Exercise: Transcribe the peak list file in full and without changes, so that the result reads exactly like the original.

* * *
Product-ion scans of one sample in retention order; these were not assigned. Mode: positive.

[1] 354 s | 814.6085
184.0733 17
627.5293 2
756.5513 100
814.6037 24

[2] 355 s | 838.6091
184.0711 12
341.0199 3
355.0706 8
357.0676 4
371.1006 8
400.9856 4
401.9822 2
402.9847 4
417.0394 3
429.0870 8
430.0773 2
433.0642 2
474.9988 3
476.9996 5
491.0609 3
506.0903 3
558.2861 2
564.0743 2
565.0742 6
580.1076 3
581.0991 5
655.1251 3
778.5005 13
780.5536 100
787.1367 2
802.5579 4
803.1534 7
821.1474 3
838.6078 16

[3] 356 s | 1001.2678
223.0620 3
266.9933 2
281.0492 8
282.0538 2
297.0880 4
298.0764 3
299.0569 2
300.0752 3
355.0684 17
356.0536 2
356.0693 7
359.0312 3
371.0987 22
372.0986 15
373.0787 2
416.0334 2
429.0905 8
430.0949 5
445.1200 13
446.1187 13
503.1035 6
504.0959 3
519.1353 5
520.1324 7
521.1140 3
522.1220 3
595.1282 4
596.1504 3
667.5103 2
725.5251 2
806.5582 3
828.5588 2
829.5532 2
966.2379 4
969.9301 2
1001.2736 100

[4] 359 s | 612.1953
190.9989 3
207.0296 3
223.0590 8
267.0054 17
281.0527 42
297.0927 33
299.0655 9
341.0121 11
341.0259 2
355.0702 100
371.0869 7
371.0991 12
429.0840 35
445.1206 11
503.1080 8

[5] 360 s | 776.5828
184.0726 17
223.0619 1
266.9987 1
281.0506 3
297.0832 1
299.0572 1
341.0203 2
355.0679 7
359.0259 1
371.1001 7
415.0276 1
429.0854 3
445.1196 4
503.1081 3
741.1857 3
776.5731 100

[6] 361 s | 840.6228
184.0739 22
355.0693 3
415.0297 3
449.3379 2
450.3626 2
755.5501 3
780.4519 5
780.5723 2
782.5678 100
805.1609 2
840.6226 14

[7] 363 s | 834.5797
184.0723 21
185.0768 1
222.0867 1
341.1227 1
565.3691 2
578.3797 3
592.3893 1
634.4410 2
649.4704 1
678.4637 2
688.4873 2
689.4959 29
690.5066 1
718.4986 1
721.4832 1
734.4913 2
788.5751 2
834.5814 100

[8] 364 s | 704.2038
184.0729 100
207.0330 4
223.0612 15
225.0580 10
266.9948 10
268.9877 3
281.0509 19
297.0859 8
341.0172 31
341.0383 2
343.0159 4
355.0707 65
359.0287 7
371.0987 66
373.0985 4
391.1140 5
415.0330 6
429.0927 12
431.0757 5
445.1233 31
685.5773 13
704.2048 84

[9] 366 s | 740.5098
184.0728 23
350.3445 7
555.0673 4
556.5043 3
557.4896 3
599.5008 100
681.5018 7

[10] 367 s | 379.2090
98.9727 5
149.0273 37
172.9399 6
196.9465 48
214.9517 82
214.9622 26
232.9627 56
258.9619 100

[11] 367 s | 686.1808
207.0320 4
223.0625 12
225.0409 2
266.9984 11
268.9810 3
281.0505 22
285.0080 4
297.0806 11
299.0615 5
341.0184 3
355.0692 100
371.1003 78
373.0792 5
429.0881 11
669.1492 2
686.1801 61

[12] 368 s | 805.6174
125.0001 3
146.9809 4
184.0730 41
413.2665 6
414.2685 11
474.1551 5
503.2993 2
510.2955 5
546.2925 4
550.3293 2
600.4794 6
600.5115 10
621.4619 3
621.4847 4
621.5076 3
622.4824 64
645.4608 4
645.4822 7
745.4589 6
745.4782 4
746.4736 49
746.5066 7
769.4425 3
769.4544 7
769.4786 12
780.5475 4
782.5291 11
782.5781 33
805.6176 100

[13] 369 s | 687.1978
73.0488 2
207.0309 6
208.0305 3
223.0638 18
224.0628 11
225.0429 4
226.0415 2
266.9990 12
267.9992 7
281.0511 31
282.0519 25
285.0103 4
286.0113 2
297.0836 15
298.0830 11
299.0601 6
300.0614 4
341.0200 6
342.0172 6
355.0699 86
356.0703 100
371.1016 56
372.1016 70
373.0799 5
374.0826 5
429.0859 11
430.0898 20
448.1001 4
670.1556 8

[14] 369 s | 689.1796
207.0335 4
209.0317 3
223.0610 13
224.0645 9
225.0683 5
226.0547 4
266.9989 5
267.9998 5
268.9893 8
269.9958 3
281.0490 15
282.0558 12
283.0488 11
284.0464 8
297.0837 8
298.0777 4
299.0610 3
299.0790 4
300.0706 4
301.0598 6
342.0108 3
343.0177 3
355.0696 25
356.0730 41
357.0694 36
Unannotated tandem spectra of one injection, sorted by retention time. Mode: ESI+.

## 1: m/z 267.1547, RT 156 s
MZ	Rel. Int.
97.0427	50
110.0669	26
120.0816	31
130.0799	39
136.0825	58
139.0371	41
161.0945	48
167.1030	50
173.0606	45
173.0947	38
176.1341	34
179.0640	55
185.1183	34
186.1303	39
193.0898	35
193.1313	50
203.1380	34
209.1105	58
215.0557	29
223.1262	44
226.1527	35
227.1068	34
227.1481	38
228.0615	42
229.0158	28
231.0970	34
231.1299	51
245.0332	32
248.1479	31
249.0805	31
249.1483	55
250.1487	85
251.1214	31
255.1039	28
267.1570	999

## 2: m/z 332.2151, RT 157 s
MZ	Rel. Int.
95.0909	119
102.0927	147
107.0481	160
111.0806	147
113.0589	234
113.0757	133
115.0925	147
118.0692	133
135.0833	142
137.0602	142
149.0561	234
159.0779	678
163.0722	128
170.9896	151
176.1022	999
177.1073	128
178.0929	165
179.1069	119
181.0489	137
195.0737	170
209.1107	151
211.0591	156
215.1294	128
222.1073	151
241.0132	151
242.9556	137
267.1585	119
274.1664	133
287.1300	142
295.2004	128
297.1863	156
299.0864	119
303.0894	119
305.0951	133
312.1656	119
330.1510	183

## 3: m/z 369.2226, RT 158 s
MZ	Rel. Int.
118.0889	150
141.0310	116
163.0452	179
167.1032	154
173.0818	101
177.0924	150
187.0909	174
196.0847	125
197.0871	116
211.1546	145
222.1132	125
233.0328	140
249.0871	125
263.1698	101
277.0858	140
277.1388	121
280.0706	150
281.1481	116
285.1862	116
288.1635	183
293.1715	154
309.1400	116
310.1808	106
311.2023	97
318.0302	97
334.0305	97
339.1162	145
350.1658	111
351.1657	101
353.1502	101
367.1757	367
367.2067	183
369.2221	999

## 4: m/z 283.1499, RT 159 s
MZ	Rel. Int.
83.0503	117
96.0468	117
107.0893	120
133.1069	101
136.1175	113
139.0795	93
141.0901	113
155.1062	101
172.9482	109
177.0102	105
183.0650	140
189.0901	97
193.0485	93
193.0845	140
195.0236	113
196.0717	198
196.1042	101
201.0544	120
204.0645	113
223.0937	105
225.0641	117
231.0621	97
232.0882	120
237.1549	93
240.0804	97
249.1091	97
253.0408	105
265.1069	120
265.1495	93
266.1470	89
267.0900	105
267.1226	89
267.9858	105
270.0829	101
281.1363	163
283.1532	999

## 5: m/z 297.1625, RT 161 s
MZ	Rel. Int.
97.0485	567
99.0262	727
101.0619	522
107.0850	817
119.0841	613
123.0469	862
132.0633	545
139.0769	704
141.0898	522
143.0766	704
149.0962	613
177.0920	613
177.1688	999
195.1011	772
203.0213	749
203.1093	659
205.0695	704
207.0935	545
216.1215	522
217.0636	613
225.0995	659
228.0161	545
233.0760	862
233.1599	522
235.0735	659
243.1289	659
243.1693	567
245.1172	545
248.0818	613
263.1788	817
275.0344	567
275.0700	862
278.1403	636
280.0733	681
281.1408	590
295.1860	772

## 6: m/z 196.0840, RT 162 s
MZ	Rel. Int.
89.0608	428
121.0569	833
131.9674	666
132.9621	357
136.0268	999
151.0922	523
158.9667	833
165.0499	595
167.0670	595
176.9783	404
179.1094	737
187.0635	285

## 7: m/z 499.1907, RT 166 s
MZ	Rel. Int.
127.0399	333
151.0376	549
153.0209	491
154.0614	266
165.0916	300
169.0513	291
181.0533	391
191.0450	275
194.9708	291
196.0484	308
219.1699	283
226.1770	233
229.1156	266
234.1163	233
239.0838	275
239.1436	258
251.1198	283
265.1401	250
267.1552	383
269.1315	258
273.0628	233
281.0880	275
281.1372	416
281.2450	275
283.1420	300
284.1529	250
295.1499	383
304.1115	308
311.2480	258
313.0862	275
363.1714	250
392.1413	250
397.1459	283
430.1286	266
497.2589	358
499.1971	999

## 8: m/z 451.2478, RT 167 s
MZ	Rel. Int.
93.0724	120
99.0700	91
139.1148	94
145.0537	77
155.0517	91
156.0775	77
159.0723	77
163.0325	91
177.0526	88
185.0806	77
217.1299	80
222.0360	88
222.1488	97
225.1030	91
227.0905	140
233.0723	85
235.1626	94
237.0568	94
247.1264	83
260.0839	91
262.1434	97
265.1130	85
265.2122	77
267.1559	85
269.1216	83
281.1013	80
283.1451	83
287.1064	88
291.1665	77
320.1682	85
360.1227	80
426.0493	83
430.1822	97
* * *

Product-ion scans of one sample in retention order; these were not assigned. Mode: positive.

[1] 354 s | 814.6085
184.0733 17
627.5293 2
756.5513 100
814.6037 24

[2] 355 s | 838.6091
184.0711 12
341.0199 3
355.0706 8
357.0676 4
371.1006 8
400.9856 4
401.9822 2
402.9847 4
417.0394 3
429.0870 8
430.0773 2
433.0642 2
474.9988 3
476.9996 5
491.0609 3
506.0903 3
558.2861 2
564.0743 2
565.0742 6
580.1076 3
581.0991 5
655.1251 3
778.5005 13
780.5536 100
787.1367 2
802.5579 4
803.1534 7
821.1474 3
838.6078 16

[3] 356 s | 1001.2678
223.0620 3
266.9933 2
281.0492 8
282.0538 2
297.0880 4
298.0764 3
299.0569 2
300.0752 3
355.0684 17
356.0536 2
356.0693 7
359.0312 3
371.0987 22
372.0986 15
373.0787 2
416.0334 2
429.0905 8
430.0949 5
445.1200 13
446.1187 13
503.1035 6
504.0959 3
519.1353 5
520.1324 7
521.1140 3
522.1220 3
595.1282 4
596.1504 3
667.5103 2
725.5251 2
806.5582 3
828.5588 2
829.5532 2
966.2379 4
969.9301 2
1001.2736 100

[4] 359 s | 612.1953
190.9989 3
207.0296 3
223.0590 8
267.0054 17
281.0527 42
297.0927 33
299.0655 9
341.0121 11
341.0259 2
355.0702 100
371.0869 7
371.0991 12
429.0840 35
445.1206 11
503.1080 8

[5] 360 s | 776.5828
184.0726 17
223.0619 1
266.9987 1
281.0506 3
297.0832 1
299.0572 1
341.0203 2
355.0679 7
359.0259 1
371.1001 7
415.0276 1
429.0854 3
445.1196 4
503.1081 3
741.1857 3
776.5731 100

[6] 361 s | 840.6228
184.0739 22
355.0693 3
415.0297 3
449.3379 2
450.3626 2
755.5501 3
780.4519 5
780.5723 2
782.5678 100
805.1609 2
840.6226 14

[7] 363 s | 834.5797
184.0723 21
185.0768 1
222.0867 1
341.1227 1
565.3691 2
578.3797 3
592.3893 1
634.4410 2
649.4704 1
678.4637 2
688.4873 2
689.4959 29
690.5066 1
718.4986 1
721.4832 1
734.4913 2
788.5751 2
834.5814 100

[8] 364 s | 704.2038
184.0729 100
207.0330 4
223.0612 15
225.0580 10
266.9948 10
268.9877 3
281.0509 19
297.0859 8
341.0172 31
341.0383 2
343.0159 4
355.0707 65
359.0287 7
371.0987 66
373.0985 4
391.1140 5
415.0330 6
429.0927 12
431.0757 5
445.1233 31
685.5773 13
704.2048 84

[9] 366 s | 740.5098
184.0728 23
350.3445 7
555.0673 4
556.5043 3
557.4896 3
599.5008 100
681.5018 7

[10] 367 s | 379.2090
98.9727 5
149.0273 37
172.9399 6
196.9465 48
214.9517 82
214.9622 26
232.9627 56
258.9619 100

[11] 367 s | 686.1808
207.0320 4
223.0625 12
225.0409 2
266.9984 11
268.9810 3
281.0505 22
285.0080 4
297.0806 11
299.0615 5
341.0184 3
355.0692 100
371.1003 78
373.0792 5
429.0881 11
669.1492 2
686.1801 61

[12] 368 s | 805.6174
125.0001 3
146.9809 4
184.0730 41
413.2665 6
414.2685 11
474.1551 5
503.2993 2
510.2955 5
546.2925 4
550.3293 2
600.4794 6
600.5115 10
621.4619 3
621.4847 4
621.5076 3
622.4824 64
645.4608 4
645.4822 7
745.4589 6
745.4782 4
746.4736 49
746.5066 7
769.4425 3
769.4544 7
769.4786 12
780.5475 4
782.5291 11
782.5781 33
805.6176 100

[13] 369 s | 687.1978
73.0488 2
207.0309 6
208.0305 3
223.0638 18
224.0628 11
225.0429 4
226.0415 2
266.9990 12
267.9992 7
281.0511 31
282.0519 25
285.0103 4
286.0113 2
297.0836 15
298.0830 11
299.0601 6
300.0614 4
341.0200 6
342.0172 6
355.0699 86
356.0703 100
371.1016 56
372.1016 70
373.0799 5
374.0826 5
429.0859 11
430.0898 20
448.1001 4
670.1556 8

[14] 369 s | 689.1796
207.0335 4
209.0317 3
223.0610 13
224.0645 9
225.0683 5
226.0547 4
266.9989 5
267.9998 5
268.9893 8
269.9958 3
281.0490 15
282.0558 12
283.0488 11
284.0464 8
297.0837 8
298.0777 4
299.0610 3
299.0790 4
300.0706 4
301.0598 6
342.0108 3
343.0177 3
355.0696 25
356.0730 41
357.0694 36
Unannotated tandem spectra of one injection, sorted by retention time. Mode: ESI+.

## 1: m/z 267.1547, RT 156 s
MZ	Rel. Int.
97.0427	50
110.0669	26
120.0816	31
130.0799	39
136.0825	58
139.0371	41
161.0945	48
167.1030	50
173.0606	45
173.0947	38
176.1341	34
179.0640	55
185.1183	34
186.1303	39
193.0898	35
193.1313	50
203.1380	34
209.1105	58
215.0557	29
223.1262	44
226.1527	35
227.1068	34
227.1481	38
228.0615	42
229.0158	28
231.0970	34
231.1299	51
245.0332	32
248.1479	31
249.0805	31
249.1483	55
250.1487	85
251.1214	31
255.1039	28
267.1570	999

## 2: m/z 332.2151, RT 157 s
MZ	Rel. Int.
95.0909	119
102.0927	147
107.0481	160
111.0806	147
113.0589	234
113.0757	133
115.0925	147
118.0692	133
135.0833	142
137.0602	142
149.0561	234
159.0779	678
163.0722	128
170.9896	151
176.1022	999
177.1073	128
178.0929	165
179.1069	119
181.0489	137
195.0737	170
209.1107	151
211.0591	156
215.1294	128
222.1073	151
241.0132	151
242.9556	137
267.1585	119
274.1664	133
287.1300	142
295.2004	128
297.1863	156
299.0864	119
303.0894	119
305.0951	133
312.1656	119
330.1510	183

## 3: m/z 369.2226, RT 158 s
MZ	Rel. Int.
118.0889	150
141.0310	116
163.0452	179
167.1032	154
173.0818	101
177.0924	150
187.0909	174
196.0847	125
197.0871	116
211.1546	145
222.1132	125
233.0328	140
249.0871	125
263.1698	101
277.0858	140
277.1388	121
280.0706	150
281.1481	116
285.1862	116
288.1635	183
293.1715	154
309.1400	116
310.1808	106
311.2023	97
318.0302	97
334.0305	97
339.1162	145
350.1658	111
351.1657	101
353.1502	101
367.1757	367
367.2067	183
369.2221	999

## 4: m/z 283.1499, RT 159 s
MZ	Rel. Int.
83.0503	117
96.0468	117
107.0893	120
133.1069	101
136.1175	113
139.0795	93
141.0901	113
155.1062	101
172.9482	109
177.0102	105
183.0650	140
189.0901	97
193.0485	93
193.0845	140
195.0236	113
196.0717	198
196.1042	101
201.0544	120
204.0645	113
223.0937	105
225.0641	117
231.0621	97
232.0882	120
237.1549	93
240.0804	97
249.1091	97
253.0408	105
265.1069	120
265.1495	93
266.1470	89
267.0900	105
267.1226	89
267.9858	105
270.0829	101
281.1363	163
283.1532	999

## 5: m/z 297.1625, RT 161 s
MZ	Rel. Int.
97.0485	567
99.0262	727
101.0619	522
107.0850	817
119.0841	613
123.0469	862
132.0633	545
139.0769	704
141.0898	522
143.0766	704
149.0962	613
177.0920	613
177.1688	999
195.1011	772
203.0213	749
203.1093	659
205.0695	704
207.0935	545
216.1215	522
217.0636	613
225.0995	659
228.0161	545
233.0760	862
233.1599	522
235.0735	659
243.1289	659
243.1693	567
245.1172	545
248.0818	613
263.1788	817
275.0344	567
275.0700	862
278.1403	636
280.0733	681
281.1408	590
295.1860	772

## 6: m/z 196.0840, RT 162 s
MZ	Rel. Int.
89.0608	428
121.0569	833
131.9674	666
132.9621	357
136.0268	999
151.0922	523
158.9667	833
165.0499	595
167.0670	595
176.9783	404
179.1094	737
187.0635	285

## 7: m/z 499.1907, RT 166 s
MZ	Rel. Int.
127.0399	333
151.0376	549
153.0209	491
154.0614	266
165.0916	300
169.0513	291
181.0533	391
191.0450	275
194.9708	291
196.0484	308
219.1699	283
226.1770	233
229.1156	266
234.1163	233
239.0838	275
239.1436	258
251.1198	283
265.1401	250
267.1552	383
269.1315	258
273.0628	233
281.0880	275
281.1372	416
281.2450	275
283.1420	300
284.1529	250
295.1499	383
304.1115	308
311.2480	258
313.0862	275
363.1714	250
392.1413	250
397.1459	283
430.1286	266
497.2589	358
499.1971	999

## 8: m/z 451.2478, RT 167 s
MZ	Rel. Int.
93.0724	120
99.0700	91
139.1148	94
145.0537	77
155.0517	91
156.0775	77
159.0723	77
163.0325	91
177.0526	88
185.0806	77
217.1299	80
222.0360	88
222.1488	97
225.1030	91
227.0905	140
233.0723	85
235.1626	94
237.0568	94
247.1264	83
260.0839	91
262.1434	97
265.1130	85
265.2122	77
267.1559	85
269.1216	83
281.1013	80
283.1451	83
287.1064	88
291.1665	77
320.1682	85
360.1227	80
426.0493	83
430.1822	97